Polytetrafluoroethylene (PTFE, Teflon) Toxicosis in Ducks
(NY) Three ducks were submitted for necropsy following sudden death due to exposure to polytetrafluoroethylene (PTFE), more commonly known as Teflon©, a synthetic chemical that is highly toxic to birds when inhaled. The healthy ducks were housed together in a large (8’x10’) room with closed windows and found dead approximately 12 hours after a new heat lamp coated in PTFE was installed. On necropsy, the ducks had evidence of pulmonary congestion and edema consistent with respiratory compromise due to a caustic agent. PTFE is a synthetic chemical often associated with products that are used in prolonged, high temperature situations due to its non-reactive characteristics. It is also used as a shatter-proof coating for heat lamps to prevent barn or coop fires. PTFE will begin to degrade when it is heated to temperatures over 280 degrees Celsius, releasing toxic pyrolysis byproducts. These products are small enough to be inhaled, and the particulates in combination with the release of acidic gases can lead to respiratory compromise. Birds are extremely sensitive due to their respiratory physiology, and this sensitivity is exacerbated when exposure occurs in poorly ventilated areas.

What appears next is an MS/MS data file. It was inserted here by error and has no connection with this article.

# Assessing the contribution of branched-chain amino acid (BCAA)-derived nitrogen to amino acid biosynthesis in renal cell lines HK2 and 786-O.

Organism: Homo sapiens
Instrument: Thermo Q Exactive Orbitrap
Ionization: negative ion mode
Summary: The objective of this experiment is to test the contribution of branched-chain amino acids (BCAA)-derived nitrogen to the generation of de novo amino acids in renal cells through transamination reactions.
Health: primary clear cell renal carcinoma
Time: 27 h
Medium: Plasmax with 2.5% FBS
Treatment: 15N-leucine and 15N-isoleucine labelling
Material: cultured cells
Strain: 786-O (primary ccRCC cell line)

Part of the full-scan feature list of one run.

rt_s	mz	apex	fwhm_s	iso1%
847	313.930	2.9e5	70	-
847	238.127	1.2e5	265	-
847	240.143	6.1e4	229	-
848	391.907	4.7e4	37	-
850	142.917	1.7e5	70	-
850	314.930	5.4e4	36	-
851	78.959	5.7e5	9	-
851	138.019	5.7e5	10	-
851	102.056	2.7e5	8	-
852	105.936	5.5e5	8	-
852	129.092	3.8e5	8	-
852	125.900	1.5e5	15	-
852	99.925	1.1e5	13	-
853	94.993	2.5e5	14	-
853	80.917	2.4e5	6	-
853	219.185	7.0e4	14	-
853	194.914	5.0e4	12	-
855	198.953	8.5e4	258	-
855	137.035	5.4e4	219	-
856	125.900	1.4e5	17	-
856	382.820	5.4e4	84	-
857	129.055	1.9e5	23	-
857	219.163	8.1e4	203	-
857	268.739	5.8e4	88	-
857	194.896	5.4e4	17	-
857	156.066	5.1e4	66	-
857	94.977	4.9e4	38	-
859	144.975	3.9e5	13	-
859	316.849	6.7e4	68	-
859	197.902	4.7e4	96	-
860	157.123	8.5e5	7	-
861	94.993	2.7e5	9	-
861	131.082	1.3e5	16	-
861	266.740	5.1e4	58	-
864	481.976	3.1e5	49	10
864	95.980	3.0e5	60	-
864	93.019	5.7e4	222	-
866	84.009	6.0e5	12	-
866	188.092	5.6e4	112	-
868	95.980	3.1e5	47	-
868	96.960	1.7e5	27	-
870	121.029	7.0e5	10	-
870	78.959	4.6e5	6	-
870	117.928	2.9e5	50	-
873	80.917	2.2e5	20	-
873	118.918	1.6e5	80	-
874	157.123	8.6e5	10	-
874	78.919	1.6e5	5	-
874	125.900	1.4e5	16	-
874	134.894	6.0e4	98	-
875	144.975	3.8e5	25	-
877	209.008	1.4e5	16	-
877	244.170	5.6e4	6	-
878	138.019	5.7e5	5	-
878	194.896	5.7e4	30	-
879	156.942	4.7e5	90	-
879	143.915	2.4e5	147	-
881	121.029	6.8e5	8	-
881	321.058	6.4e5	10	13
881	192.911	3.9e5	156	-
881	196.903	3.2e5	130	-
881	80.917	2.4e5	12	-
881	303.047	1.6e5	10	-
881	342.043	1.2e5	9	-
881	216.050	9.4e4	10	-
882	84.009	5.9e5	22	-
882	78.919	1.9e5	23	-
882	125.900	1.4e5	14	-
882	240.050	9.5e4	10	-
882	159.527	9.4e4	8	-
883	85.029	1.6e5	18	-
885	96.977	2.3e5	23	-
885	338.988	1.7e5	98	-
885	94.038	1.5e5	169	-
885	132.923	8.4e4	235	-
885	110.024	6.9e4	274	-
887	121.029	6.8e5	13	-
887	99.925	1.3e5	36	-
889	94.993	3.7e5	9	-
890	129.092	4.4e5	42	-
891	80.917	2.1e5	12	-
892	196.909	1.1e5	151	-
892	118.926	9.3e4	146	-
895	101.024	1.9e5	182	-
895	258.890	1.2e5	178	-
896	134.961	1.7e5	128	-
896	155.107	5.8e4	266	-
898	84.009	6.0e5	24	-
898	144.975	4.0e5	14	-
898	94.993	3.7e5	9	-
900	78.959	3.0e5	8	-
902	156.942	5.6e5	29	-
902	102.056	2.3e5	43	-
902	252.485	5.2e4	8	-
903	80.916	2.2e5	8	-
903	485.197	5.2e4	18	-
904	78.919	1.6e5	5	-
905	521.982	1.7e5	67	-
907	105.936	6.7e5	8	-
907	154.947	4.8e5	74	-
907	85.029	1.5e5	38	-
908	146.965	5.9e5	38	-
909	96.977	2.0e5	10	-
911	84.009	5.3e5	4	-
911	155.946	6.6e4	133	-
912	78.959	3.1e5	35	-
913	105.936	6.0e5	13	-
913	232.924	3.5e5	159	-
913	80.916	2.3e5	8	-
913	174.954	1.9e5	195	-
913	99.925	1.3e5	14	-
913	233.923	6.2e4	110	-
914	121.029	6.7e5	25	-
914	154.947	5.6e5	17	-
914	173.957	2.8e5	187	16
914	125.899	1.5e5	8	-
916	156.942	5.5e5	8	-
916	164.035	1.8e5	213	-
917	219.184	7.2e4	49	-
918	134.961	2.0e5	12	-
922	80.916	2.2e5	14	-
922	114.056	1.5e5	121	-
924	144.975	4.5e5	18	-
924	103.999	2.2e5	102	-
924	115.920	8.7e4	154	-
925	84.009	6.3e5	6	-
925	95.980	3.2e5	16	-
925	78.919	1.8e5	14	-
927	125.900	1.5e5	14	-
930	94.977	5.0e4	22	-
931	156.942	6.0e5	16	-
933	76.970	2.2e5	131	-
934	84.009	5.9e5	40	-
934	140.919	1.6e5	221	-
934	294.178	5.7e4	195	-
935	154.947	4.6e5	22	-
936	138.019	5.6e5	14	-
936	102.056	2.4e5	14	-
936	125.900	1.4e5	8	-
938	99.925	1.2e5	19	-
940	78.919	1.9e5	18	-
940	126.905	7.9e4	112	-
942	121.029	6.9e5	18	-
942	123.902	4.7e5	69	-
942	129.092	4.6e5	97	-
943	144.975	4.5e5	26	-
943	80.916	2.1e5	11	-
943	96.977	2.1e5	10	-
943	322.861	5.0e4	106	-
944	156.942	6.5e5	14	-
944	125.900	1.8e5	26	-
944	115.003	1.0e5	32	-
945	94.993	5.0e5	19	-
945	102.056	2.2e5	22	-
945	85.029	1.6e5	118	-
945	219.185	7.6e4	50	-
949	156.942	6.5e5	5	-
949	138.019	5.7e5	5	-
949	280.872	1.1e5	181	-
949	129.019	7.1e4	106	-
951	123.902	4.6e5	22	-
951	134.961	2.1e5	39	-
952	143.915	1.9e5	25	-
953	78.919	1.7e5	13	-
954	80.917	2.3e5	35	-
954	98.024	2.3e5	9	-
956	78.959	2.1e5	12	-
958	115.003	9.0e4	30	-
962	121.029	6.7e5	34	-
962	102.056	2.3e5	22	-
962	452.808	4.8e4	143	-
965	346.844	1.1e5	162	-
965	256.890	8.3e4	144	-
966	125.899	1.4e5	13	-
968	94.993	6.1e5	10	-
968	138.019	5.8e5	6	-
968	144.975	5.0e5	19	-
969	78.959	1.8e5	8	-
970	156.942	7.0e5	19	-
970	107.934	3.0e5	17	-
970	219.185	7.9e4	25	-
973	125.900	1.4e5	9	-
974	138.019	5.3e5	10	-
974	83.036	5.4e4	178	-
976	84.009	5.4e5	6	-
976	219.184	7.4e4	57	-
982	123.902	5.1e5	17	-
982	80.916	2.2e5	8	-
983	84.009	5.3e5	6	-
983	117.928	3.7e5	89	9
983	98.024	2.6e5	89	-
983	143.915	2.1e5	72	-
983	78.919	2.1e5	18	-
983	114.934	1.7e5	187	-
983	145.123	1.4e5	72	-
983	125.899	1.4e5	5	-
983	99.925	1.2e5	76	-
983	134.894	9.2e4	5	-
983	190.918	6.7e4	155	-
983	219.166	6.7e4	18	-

Although there isn’t a breadth of literature on this topic, a study on budgerigars demonstrated that exposure to PTFE pyrolysis products for 9 minutes or longer resulted in clinical signs and death in 97% of the birds. Clinical signs of PTFE toxicity in avian species include respiratory distress, neurological signs, and death. It is not uncommon for birds to be found dead with no premonitory signs. Currently, there is no antemortem or post-mortem test available to confirm PTFE toxicity, and diagnosis is based on history, gross lesions, and histopathology. Prevention relies on awareness of this toxic agent and avoidance in using PTFE products with birds.
Poppenga RH. Environmental Toxicology: Avian Toxicology. In: Gupta RC. Veterinary Toxicology Basic and Clinical Principles. 1st ed. London: Elsevier/Academic press, 2007:684.